Travel within a planetary system was at first carried out by rocket-vessels propelled by normal fuels. In all the early ventures one great difficulty had been the danger of collision with meteors. Even the most efficient vessel, most skillfully navigated and traveling in regions that were relatively free from these invisible and lethal missiles, might at any moment crash and fuse. The trouble was not overcome till means had been found to unlock the treasure of sub-atomic energy. It was then possible to protect the ship by means of a far-flung envelope of power which either diverted or exploded the meteors at a distance. A rather similar method was with great difficulty devised to protect the space ships and their crews from the constant and murderous hail of cosmic radiation.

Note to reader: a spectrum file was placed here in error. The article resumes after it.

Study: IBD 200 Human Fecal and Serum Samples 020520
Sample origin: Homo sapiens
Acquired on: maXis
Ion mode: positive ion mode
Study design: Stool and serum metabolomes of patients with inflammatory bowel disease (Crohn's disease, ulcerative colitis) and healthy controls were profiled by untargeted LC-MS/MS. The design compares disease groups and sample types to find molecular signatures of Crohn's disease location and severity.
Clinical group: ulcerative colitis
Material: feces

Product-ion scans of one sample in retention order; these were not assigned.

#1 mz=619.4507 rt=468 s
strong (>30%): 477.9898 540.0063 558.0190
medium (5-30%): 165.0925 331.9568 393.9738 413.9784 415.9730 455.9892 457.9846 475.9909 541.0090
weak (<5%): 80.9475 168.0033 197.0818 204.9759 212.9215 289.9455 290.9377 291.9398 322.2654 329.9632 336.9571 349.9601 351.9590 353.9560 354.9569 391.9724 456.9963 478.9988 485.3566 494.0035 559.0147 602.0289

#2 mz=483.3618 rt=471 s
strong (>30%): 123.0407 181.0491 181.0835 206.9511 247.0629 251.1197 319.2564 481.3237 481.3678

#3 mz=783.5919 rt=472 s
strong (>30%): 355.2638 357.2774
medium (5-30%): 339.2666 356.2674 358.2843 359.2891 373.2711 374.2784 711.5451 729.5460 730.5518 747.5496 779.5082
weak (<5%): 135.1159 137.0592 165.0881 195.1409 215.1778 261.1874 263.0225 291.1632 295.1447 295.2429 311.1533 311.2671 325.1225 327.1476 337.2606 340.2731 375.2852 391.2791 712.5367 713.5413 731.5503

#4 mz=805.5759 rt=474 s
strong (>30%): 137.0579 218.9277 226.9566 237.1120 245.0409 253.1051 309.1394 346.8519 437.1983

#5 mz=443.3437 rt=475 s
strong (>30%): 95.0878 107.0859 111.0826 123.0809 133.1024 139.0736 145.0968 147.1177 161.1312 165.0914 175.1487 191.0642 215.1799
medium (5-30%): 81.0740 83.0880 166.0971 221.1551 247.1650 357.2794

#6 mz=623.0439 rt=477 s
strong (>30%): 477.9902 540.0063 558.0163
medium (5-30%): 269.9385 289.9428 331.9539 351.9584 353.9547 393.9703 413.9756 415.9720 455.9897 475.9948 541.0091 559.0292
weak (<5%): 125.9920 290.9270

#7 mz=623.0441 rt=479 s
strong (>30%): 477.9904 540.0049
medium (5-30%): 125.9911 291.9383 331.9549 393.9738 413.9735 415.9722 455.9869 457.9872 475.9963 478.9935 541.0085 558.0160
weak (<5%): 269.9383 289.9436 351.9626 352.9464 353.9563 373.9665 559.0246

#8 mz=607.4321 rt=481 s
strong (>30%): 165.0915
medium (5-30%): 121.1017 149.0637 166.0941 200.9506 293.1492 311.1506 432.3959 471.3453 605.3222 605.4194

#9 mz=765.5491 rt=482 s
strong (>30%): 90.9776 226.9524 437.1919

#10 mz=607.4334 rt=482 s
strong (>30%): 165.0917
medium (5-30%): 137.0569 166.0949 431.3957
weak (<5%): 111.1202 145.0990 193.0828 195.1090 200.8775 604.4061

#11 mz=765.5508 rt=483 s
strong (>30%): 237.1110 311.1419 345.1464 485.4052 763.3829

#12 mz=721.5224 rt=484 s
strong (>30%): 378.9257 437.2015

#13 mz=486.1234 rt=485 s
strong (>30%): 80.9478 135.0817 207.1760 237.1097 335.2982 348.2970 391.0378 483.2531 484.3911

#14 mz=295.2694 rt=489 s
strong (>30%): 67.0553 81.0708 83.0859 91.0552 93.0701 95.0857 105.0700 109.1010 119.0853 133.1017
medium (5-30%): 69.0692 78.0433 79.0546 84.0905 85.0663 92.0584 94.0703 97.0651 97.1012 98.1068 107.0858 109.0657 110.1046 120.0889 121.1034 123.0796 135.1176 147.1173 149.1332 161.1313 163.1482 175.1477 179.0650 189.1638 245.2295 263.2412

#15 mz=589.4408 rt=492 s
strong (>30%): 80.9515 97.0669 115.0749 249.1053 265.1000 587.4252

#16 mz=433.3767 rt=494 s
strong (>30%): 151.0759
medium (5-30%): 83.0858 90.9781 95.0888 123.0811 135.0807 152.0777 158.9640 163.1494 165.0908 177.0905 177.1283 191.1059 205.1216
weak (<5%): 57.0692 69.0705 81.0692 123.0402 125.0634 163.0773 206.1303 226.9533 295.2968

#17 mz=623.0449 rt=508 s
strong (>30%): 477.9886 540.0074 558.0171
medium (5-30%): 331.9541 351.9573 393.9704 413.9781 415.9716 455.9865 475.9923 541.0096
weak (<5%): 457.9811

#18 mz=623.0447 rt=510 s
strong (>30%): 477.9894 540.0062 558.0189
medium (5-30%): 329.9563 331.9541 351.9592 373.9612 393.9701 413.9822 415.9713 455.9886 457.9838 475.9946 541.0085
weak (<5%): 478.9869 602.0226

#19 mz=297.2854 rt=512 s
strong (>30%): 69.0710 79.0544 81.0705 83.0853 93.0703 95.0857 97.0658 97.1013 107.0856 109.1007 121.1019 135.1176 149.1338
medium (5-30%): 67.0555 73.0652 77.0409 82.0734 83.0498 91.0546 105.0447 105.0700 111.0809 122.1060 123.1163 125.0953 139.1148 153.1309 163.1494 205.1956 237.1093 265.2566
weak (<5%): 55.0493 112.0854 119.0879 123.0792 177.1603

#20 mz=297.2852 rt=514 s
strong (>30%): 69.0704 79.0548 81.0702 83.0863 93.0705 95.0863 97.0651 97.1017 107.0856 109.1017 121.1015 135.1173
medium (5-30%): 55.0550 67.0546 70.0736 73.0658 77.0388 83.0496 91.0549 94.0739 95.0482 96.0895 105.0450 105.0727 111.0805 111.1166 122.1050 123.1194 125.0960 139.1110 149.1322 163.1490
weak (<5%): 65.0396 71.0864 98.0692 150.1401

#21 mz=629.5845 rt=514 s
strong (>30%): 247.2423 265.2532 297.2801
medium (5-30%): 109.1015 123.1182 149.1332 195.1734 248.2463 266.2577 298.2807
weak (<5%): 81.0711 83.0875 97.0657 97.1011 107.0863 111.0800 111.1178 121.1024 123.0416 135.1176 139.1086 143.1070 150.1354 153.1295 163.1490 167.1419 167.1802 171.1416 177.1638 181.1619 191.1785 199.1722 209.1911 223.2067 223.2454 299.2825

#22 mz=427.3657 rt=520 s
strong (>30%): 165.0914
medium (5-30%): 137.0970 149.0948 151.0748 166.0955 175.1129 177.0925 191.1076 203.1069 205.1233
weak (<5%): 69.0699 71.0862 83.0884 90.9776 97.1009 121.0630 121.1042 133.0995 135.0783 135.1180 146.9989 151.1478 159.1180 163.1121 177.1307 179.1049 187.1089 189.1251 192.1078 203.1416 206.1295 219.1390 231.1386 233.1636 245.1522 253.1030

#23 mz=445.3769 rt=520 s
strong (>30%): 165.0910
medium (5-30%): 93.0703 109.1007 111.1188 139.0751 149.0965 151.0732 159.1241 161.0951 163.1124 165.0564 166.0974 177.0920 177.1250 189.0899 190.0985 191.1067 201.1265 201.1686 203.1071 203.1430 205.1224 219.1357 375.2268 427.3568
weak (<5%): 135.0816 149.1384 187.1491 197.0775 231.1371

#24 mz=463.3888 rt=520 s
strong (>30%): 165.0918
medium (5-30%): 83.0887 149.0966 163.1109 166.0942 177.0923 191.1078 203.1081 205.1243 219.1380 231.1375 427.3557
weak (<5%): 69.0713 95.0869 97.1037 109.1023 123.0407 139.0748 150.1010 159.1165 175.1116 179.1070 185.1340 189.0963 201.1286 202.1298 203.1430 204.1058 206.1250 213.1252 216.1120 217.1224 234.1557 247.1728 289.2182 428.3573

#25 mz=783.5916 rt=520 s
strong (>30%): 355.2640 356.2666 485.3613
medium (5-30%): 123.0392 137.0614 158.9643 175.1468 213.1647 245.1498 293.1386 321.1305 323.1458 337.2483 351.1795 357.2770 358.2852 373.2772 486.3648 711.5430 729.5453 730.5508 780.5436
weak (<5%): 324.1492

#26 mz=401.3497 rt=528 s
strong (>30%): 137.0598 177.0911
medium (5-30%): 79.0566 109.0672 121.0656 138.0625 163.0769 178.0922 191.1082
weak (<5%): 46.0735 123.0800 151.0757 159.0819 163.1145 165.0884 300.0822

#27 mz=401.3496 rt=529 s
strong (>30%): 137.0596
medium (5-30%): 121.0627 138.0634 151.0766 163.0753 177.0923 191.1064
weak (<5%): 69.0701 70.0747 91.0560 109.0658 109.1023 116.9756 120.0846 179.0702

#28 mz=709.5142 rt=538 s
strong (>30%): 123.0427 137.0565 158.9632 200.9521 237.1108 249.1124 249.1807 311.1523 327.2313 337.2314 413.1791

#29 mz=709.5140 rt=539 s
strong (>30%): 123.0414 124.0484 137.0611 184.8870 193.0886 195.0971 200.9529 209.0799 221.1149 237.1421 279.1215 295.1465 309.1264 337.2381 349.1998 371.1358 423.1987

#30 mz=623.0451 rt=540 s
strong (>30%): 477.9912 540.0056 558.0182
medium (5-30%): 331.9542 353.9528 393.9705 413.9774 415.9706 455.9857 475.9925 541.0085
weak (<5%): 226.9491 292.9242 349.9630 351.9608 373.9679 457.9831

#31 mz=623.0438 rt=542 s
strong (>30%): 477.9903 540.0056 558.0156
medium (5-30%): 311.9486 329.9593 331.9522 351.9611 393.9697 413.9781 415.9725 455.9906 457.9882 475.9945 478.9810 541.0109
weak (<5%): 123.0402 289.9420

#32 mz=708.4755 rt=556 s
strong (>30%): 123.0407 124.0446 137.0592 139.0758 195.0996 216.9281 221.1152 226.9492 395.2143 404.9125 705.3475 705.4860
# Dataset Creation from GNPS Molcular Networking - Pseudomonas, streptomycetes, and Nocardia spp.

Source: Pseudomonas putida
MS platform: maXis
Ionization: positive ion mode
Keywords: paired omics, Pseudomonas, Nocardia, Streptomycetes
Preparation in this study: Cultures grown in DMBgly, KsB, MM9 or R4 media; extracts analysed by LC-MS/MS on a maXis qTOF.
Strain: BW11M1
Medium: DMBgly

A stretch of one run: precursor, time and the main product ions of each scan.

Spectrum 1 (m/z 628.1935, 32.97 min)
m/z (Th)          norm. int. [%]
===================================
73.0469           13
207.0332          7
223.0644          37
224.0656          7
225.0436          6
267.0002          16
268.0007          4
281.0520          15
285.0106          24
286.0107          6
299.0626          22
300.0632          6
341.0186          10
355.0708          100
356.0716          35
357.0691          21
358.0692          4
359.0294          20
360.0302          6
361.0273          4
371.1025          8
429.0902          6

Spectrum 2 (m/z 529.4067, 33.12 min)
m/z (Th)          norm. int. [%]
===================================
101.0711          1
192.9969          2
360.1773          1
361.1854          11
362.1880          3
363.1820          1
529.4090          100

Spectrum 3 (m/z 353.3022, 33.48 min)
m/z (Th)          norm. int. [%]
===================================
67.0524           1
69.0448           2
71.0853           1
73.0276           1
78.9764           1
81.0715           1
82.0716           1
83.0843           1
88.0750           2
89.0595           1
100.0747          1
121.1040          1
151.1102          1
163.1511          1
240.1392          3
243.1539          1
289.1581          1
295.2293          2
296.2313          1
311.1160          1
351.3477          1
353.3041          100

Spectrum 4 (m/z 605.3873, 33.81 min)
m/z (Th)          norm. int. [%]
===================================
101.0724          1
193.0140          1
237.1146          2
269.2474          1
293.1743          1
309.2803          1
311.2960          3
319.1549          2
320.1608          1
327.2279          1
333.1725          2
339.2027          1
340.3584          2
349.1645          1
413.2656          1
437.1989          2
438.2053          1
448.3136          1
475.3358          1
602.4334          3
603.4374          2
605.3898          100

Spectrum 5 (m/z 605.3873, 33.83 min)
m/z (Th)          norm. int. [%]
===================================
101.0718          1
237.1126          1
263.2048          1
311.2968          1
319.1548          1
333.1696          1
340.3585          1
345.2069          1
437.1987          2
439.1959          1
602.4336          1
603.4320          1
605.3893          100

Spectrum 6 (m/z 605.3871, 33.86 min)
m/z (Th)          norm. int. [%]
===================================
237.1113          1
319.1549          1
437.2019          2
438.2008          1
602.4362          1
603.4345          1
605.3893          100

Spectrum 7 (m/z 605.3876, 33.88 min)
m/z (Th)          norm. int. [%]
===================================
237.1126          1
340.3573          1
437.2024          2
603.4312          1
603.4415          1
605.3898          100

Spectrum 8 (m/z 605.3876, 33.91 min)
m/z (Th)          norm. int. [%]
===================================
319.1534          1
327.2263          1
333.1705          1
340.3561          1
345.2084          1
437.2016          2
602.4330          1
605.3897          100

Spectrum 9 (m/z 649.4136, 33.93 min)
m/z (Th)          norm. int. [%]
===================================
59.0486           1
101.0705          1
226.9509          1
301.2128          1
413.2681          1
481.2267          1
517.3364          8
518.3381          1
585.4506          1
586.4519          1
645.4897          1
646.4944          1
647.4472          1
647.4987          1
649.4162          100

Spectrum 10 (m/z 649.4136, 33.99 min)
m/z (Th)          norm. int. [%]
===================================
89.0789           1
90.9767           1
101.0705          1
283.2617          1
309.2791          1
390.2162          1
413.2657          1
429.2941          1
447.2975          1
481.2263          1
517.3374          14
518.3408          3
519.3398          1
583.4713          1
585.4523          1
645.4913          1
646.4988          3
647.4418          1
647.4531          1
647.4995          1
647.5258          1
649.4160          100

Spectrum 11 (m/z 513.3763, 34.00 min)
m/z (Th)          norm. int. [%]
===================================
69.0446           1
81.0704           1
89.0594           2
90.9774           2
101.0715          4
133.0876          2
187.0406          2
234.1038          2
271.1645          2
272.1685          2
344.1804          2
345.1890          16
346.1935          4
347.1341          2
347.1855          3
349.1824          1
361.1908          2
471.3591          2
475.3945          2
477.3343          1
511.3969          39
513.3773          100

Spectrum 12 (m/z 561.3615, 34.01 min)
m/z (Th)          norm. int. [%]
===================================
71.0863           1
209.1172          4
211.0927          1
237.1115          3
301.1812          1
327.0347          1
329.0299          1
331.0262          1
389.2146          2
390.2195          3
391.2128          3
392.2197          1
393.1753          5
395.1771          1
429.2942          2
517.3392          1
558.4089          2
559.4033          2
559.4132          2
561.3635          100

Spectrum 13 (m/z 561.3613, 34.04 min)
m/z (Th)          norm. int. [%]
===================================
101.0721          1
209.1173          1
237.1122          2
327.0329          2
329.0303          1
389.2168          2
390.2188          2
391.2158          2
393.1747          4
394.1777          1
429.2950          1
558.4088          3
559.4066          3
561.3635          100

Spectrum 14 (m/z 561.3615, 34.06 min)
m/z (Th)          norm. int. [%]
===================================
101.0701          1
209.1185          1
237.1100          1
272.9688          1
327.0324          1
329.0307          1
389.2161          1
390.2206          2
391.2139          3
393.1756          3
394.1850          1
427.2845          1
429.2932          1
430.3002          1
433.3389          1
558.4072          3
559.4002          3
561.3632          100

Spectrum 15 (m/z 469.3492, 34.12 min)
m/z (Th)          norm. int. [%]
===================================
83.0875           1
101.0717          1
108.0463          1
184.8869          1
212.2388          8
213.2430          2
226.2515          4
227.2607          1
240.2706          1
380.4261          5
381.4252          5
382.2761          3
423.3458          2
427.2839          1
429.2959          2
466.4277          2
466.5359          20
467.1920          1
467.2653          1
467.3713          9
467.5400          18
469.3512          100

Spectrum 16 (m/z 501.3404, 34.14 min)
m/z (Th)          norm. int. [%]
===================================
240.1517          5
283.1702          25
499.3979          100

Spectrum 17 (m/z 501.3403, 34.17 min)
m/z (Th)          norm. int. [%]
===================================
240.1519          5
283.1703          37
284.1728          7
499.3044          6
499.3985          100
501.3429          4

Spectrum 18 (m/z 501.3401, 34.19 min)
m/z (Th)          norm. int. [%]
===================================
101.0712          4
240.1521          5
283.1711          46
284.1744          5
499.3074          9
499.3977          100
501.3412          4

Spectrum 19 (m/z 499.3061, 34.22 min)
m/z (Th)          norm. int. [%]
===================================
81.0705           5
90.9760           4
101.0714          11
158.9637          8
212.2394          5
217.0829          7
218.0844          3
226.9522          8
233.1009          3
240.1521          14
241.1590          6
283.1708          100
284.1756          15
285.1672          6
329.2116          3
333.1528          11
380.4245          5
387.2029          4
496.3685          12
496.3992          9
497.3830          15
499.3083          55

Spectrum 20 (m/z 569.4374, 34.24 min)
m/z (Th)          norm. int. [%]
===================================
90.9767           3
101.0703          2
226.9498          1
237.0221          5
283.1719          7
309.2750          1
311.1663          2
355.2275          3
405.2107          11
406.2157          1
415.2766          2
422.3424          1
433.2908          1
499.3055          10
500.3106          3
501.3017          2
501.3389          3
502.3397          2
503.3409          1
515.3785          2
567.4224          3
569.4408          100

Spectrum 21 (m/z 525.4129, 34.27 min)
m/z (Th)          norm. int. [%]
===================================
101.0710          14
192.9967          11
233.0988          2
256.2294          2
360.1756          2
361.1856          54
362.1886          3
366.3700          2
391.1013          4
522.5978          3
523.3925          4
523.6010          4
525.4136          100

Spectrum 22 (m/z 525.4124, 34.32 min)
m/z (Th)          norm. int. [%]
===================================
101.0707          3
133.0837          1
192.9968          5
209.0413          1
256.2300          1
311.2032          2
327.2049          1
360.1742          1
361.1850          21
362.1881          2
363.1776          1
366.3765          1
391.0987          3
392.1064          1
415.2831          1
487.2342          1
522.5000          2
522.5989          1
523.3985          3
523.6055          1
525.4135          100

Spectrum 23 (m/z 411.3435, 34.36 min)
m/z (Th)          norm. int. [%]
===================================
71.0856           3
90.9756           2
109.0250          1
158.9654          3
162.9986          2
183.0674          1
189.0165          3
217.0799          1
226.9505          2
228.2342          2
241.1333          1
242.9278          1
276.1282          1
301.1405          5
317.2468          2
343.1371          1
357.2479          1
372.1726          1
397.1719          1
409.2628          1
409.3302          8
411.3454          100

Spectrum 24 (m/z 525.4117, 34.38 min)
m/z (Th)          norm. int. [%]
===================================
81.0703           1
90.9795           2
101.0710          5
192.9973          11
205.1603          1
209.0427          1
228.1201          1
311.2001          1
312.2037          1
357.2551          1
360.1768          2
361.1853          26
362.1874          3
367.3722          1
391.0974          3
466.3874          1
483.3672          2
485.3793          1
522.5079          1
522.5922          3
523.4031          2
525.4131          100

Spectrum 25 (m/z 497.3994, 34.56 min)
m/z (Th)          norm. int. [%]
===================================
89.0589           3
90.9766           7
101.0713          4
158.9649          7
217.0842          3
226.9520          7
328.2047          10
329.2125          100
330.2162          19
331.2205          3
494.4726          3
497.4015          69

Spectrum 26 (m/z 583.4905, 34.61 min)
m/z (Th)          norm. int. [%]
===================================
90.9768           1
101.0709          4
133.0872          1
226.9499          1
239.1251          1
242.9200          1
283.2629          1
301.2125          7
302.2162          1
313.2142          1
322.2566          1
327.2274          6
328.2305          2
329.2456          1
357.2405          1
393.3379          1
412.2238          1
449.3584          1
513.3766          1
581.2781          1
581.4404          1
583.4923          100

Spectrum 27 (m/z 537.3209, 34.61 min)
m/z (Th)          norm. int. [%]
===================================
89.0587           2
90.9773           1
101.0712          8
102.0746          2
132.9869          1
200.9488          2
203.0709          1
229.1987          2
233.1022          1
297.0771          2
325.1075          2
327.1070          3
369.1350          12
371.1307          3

Interstellar, as opposed to interplanetary, travel was quite impossible until the advent of sub-atomic power. Fortunately this source of power was seldom gained until late in a world’s development, when mentality was mature enough to wield this most dangerous of all physical instruments without inevitable disaster. Disasters, however, did occur. Several worlds were accidentally blown to pieces. In others civilization was temporarily destroyed. Sooner or later, however, most of the minded worlds tamed this formidable djin, and set it to work upon a titanic scale, not only in industry, but in such great enterprises as the alteration of planetary orbits for the improvement of climate. This dangerous and delicate process was effected by firing a gigantic sub-atomic rocket-apparatus at such times and places that the recoil would gradually accumulate to divert the planet’s course in the desired direction.